He adds:

The ISL as the sole flagship league in India would be a folly, and one which could be attributed to the false optimism that the Indian Premier League has given to Indian sports. The IPL is only able to succeed because it is backed by a complete domestic season to develop cricketers, and the successful Indian national team has a huge following by itself.

Football, if it loses the I-league won’t have the former, and given its current state, the national team is very far from the latter. Unless the ISL becomes an extended league along the lines of the Premier League or La Liga, a merger of the two will not only be a failure commercially, it will also set Indian football back another decade or so.

Sekhri has a point. Indian football requires a league that goes on for at least five-six months and featuring 90-120 games for it to match the best of European leagues.

The Chinese Super League has 16 teams. It begins in Feb-March and ends in November-December. The top three teams plus the winner of the Chinese FA Cup qualify for the AFC Champions League. The bottom two teams are relegated out of the competition to the China League One and the top two teams are promoted up. The I-League,which is somewhat analogous,functions similarly with relegation and promotion with the I-League second division.  However, no club has till now participated in the AFC Champions League.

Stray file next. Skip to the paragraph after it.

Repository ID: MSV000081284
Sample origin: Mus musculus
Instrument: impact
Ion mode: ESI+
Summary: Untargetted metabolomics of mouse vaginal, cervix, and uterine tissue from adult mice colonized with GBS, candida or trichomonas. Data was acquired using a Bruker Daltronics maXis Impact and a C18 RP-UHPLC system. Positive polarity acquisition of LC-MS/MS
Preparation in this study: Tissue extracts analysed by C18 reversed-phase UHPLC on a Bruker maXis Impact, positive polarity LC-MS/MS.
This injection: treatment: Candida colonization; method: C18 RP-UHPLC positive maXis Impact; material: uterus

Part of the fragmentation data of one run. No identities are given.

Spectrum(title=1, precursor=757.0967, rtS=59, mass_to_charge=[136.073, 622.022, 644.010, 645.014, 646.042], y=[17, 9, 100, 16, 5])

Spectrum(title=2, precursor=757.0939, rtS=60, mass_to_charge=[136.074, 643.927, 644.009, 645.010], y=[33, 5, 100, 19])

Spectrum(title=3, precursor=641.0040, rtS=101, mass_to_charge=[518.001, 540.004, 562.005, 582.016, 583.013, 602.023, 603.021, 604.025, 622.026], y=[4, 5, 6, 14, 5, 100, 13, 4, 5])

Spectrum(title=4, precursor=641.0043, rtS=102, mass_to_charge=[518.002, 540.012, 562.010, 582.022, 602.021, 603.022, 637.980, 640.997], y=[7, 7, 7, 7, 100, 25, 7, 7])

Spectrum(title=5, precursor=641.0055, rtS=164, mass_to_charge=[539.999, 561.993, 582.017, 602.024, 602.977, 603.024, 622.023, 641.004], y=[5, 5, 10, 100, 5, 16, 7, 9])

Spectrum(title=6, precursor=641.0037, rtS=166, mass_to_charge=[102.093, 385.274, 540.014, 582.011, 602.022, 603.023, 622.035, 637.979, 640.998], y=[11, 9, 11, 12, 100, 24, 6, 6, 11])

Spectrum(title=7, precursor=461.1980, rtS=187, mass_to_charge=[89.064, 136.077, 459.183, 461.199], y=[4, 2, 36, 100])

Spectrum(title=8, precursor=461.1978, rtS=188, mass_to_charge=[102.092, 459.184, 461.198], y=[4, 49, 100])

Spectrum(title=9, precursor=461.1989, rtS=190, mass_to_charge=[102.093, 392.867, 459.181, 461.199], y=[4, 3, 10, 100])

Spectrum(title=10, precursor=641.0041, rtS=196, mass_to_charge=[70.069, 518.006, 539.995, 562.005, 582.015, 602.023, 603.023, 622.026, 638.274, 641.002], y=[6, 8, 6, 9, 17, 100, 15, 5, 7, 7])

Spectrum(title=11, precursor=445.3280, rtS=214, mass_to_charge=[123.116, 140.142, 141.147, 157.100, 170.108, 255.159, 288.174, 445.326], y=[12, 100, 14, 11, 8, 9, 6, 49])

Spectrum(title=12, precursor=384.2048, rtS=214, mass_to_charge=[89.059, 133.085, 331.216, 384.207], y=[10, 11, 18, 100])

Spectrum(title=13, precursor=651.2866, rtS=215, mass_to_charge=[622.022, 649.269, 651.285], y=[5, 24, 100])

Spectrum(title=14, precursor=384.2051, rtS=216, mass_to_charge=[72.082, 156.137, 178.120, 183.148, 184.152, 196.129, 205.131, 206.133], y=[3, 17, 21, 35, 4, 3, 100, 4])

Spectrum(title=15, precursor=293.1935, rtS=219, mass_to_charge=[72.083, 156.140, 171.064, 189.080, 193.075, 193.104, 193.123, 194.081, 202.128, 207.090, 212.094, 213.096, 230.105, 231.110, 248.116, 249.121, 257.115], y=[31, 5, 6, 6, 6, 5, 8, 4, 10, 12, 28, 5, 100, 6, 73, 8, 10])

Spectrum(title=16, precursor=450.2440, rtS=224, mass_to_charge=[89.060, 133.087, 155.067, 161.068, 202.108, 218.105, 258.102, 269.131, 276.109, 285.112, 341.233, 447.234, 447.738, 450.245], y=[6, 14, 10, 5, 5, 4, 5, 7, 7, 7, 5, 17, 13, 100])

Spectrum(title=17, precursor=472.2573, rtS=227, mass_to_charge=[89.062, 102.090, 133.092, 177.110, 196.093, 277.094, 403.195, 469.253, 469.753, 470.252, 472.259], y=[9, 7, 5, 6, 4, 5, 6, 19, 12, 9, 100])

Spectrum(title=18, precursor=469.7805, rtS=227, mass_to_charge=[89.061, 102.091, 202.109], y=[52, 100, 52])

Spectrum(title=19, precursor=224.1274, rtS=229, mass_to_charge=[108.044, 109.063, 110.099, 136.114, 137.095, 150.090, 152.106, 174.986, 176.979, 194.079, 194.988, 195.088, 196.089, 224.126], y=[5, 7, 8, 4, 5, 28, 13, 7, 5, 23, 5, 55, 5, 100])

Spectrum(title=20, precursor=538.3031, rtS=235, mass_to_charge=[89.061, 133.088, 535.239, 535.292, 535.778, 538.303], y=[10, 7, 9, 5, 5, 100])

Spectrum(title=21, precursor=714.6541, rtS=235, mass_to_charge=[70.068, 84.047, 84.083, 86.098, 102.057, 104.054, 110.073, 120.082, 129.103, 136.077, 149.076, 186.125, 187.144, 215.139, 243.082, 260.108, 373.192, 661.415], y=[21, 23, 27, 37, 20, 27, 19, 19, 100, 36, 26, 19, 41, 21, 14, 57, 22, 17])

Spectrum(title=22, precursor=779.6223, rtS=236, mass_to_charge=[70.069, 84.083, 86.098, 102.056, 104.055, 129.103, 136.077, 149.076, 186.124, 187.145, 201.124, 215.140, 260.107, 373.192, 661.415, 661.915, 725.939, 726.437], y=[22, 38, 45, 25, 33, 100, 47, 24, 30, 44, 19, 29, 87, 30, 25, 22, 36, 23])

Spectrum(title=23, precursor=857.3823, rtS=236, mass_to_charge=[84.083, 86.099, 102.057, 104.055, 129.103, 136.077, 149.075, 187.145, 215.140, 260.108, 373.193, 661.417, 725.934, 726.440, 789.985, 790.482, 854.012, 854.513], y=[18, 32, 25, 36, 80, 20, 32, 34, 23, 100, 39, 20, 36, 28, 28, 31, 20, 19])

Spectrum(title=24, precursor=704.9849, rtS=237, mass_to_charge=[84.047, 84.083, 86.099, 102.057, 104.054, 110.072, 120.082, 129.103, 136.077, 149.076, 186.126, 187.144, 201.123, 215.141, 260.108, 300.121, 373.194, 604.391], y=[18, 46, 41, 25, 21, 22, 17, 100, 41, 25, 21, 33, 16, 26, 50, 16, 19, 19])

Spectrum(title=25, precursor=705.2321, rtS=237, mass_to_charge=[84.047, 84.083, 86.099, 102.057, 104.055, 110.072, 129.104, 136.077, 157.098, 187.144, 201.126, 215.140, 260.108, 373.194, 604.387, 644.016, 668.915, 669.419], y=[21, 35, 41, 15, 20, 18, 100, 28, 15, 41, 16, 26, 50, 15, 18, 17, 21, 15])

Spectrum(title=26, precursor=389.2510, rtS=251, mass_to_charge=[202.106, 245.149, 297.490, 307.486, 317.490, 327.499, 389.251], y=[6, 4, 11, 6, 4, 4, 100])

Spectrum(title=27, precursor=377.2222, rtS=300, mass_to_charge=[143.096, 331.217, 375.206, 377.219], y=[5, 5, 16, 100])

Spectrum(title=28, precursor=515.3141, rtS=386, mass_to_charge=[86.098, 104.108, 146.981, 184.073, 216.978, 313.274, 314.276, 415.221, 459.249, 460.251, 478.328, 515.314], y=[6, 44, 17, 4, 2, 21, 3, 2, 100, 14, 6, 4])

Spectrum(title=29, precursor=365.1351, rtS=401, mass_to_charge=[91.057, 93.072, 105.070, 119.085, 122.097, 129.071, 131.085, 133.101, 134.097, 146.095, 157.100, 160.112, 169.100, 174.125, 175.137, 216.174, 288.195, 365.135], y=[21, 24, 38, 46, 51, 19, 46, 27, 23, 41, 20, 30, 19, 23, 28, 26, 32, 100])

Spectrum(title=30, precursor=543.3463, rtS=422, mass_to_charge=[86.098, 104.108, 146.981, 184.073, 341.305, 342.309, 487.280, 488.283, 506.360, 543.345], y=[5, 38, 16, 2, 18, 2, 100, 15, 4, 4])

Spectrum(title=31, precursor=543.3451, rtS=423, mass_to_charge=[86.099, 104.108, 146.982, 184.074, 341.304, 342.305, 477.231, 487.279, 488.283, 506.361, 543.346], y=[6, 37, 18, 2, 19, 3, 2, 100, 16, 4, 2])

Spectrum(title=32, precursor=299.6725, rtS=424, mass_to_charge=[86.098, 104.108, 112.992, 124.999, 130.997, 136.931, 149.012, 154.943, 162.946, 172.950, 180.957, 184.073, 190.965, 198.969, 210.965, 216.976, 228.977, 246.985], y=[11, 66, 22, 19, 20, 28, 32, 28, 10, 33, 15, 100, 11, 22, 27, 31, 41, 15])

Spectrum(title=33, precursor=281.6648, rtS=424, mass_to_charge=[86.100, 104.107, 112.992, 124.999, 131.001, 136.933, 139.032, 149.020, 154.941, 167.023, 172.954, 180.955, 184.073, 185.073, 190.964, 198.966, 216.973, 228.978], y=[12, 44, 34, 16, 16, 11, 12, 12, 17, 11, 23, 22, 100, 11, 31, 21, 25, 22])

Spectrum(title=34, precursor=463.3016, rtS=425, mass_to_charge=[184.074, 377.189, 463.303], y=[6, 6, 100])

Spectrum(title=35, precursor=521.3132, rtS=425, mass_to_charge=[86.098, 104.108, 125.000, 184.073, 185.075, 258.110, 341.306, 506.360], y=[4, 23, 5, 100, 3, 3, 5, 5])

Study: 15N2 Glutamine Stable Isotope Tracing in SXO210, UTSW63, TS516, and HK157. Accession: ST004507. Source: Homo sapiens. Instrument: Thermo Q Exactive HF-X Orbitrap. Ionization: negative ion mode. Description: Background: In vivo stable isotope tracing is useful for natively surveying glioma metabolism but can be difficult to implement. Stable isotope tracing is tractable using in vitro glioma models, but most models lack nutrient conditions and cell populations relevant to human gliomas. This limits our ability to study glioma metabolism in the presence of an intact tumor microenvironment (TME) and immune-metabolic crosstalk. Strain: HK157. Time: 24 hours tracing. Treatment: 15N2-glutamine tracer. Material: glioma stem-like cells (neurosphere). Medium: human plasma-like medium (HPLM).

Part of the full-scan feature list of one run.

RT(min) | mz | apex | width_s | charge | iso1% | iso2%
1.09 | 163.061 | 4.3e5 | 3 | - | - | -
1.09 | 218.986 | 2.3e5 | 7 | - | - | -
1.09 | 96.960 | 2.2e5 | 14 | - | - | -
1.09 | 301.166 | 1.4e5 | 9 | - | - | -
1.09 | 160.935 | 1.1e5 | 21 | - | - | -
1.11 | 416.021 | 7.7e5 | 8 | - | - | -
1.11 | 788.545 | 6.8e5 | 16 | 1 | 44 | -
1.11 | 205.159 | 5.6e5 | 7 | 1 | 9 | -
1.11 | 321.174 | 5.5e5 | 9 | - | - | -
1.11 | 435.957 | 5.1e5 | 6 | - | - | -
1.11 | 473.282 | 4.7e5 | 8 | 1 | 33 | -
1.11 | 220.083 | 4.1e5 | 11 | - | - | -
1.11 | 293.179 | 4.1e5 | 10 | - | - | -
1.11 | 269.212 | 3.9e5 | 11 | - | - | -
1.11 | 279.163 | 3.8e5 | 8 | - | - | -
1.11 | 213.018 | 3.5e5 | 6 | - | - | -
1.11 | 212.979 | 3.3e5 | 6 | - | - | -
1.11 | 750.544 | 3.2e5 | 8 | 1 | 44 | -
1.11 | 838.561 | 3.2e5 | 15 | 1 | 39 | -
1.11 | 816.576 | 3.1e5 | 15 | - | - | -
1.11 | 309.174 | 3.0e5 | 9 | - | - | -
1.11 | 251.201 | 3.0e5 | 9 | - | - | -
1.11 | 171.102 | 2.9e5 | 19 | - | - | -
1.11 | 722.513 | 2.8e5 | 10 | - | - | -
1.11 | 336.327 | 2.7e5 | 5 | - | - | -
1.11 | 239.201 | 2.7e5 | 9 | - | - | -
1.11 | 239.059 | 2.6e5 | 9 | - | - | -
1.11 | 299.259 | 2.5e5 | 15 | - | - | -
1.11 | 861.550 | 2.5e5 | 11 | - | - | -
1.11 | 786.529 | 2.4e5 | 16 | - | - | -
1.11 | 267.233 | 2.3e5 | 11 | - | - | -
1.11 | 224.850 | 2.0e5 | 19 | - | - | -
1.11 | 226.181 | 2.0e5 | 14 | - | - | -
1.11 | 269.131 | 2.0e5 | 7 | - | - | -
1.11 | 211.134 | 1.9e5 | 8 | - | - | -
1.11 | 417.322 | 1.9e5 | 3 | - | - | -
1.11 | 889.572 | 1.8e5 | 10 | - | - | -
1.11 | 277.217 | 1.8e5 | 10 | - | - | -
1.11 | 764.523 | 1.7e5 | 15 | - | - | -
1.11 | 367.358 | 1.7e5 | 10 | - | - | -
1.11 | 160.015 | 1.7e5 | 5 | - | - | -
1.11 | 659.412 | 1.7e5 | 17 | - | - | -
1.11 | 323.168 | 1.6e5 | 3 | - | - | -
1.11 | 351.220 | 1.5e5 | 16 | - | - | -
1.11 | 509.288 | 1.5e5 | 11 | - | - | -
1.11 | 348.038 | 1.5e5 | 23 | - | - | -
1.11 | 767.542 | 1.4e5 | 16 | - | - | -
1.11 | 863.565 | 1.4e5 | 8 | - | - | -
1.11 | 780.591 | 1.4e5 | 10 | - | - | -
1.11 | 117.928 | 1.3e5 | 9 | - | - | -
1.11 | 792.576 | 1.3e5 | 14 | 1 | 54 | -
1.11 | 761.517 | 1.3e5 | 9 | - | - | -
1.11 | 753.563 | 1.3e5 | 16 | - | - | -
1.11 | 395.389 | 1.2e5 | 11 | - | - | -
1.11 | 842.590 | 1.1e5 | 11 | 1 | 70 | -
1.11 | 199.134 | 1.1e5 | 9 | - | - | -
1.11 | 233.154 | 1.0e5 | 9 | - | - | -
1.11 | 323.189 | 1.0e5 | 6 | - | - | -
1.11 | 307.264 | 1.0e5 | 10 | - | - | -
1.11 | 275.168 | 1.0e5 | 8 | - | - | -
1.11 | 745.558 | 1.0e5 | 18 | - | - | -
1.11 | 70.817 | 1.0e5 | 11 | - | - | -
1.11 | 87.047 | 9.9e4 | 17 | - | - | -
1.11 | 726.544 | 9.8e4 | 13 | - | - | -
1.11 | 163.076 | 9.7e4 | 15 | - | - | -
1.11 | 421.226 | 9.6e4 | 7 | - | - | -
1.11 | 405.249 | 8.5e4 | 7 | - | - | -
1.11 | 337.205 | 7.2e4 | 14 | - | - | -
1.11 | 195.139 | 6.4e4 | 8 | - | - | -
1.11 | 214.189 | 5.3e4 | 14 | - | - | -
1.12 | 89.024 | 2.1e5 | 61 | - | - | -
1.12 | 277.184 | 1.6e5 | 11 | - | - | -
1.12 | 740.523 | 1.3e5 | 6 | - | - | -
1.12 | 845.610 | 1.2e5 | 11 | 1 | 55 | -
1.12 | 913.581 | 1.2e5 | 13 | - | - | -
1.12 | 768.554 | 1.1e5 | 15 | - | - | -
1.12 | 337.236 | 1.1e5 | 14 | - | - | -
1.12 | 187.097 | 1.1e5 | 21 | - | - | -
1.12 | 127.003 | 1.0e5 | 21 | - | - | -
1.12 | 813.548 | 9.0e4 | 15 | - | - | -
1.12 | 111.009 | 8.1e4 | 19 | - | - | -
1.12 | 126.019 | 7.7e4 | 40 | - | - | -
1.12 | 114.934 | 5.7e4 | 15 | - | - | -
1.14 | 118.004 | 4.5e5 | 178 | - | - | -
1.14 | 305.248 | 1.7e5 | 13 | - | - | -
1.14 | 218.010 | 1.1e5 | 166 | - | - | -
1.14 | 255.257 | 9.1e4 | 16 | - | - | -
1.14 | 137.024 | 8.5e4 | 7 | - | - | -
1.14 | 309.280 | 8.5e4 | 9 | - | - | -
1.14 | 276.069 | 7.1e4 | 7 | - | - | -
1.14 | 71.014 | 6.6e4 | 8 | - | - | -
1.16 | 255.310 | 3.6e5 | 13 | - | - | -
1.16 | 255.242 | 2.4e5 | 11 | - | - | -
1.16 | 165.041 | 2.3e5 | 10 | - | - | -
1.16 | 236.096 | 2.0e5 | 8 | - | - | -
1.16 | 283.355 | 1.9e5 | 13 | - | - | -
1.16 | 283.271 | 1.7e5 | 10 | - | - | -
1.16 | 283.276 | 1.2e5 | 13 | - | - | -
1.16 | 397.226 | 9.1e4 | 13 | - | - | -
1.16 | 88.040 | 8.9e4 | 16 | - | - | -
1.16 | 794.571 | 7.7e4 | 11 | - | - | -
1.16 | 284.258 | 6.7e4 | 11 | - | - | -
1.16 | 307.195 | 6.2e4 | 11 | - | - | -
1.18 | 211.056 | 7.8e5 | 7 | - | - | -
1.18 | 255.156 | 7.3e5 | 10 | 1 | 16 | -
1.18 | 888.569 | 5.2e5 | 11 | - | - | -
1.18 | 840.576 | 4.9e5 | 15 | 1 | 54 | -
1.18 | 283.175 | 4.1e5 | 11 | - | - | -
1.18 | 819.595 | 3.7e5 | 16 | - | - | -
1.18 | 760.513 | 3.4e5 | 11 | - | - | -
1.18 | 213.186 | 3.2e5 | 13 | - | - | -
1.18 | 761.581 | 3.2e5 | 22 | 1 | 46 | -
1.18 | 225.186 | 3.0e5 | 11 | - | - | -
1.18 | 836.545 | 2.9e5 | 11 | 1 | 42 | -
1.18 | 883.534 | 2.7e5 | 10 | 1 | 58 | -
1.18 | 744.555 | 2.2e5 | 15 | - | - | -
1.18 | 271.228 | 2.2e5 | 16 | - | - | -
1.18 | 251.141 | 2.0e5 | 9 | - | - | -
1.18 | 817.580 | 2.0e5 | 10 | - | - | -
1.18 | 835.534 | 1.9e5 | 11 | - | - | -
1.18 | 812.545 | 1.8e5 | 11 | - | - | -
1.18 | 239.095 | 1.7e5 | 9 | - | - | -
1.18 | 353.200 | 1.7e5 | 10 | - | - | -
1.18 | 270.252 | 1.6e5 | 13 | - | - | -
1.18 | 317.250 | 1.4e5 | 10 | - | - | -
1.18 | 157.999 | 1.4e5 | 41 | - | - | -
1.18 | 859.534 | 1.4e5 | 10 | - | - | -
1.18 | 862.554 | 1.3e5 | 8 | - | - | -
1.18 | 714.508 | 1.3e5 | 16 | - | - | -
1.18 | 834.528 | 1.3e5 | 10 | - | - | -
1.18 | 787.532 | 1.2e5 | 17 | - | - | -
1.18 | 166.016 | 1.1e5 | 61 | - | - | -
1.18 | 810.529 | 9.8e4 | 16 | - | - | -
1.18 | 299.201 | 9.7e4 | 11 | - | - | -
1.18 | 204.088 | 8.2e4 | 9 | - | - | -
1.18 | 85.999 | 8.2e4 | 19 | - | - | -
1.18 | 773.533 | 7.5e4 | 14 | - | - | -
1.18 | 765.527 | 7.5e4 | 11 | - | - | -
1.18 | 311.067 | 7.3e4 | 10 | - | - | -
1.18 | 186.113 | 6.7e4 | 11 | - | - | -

The J-League has an even more interesting format. The year is divided into two halves—two seasons—with each half crowning a champion. At the end of the two stages, each stage’s champion and the top two-point accumulators in each stage take part in a playoff to decide the league champion.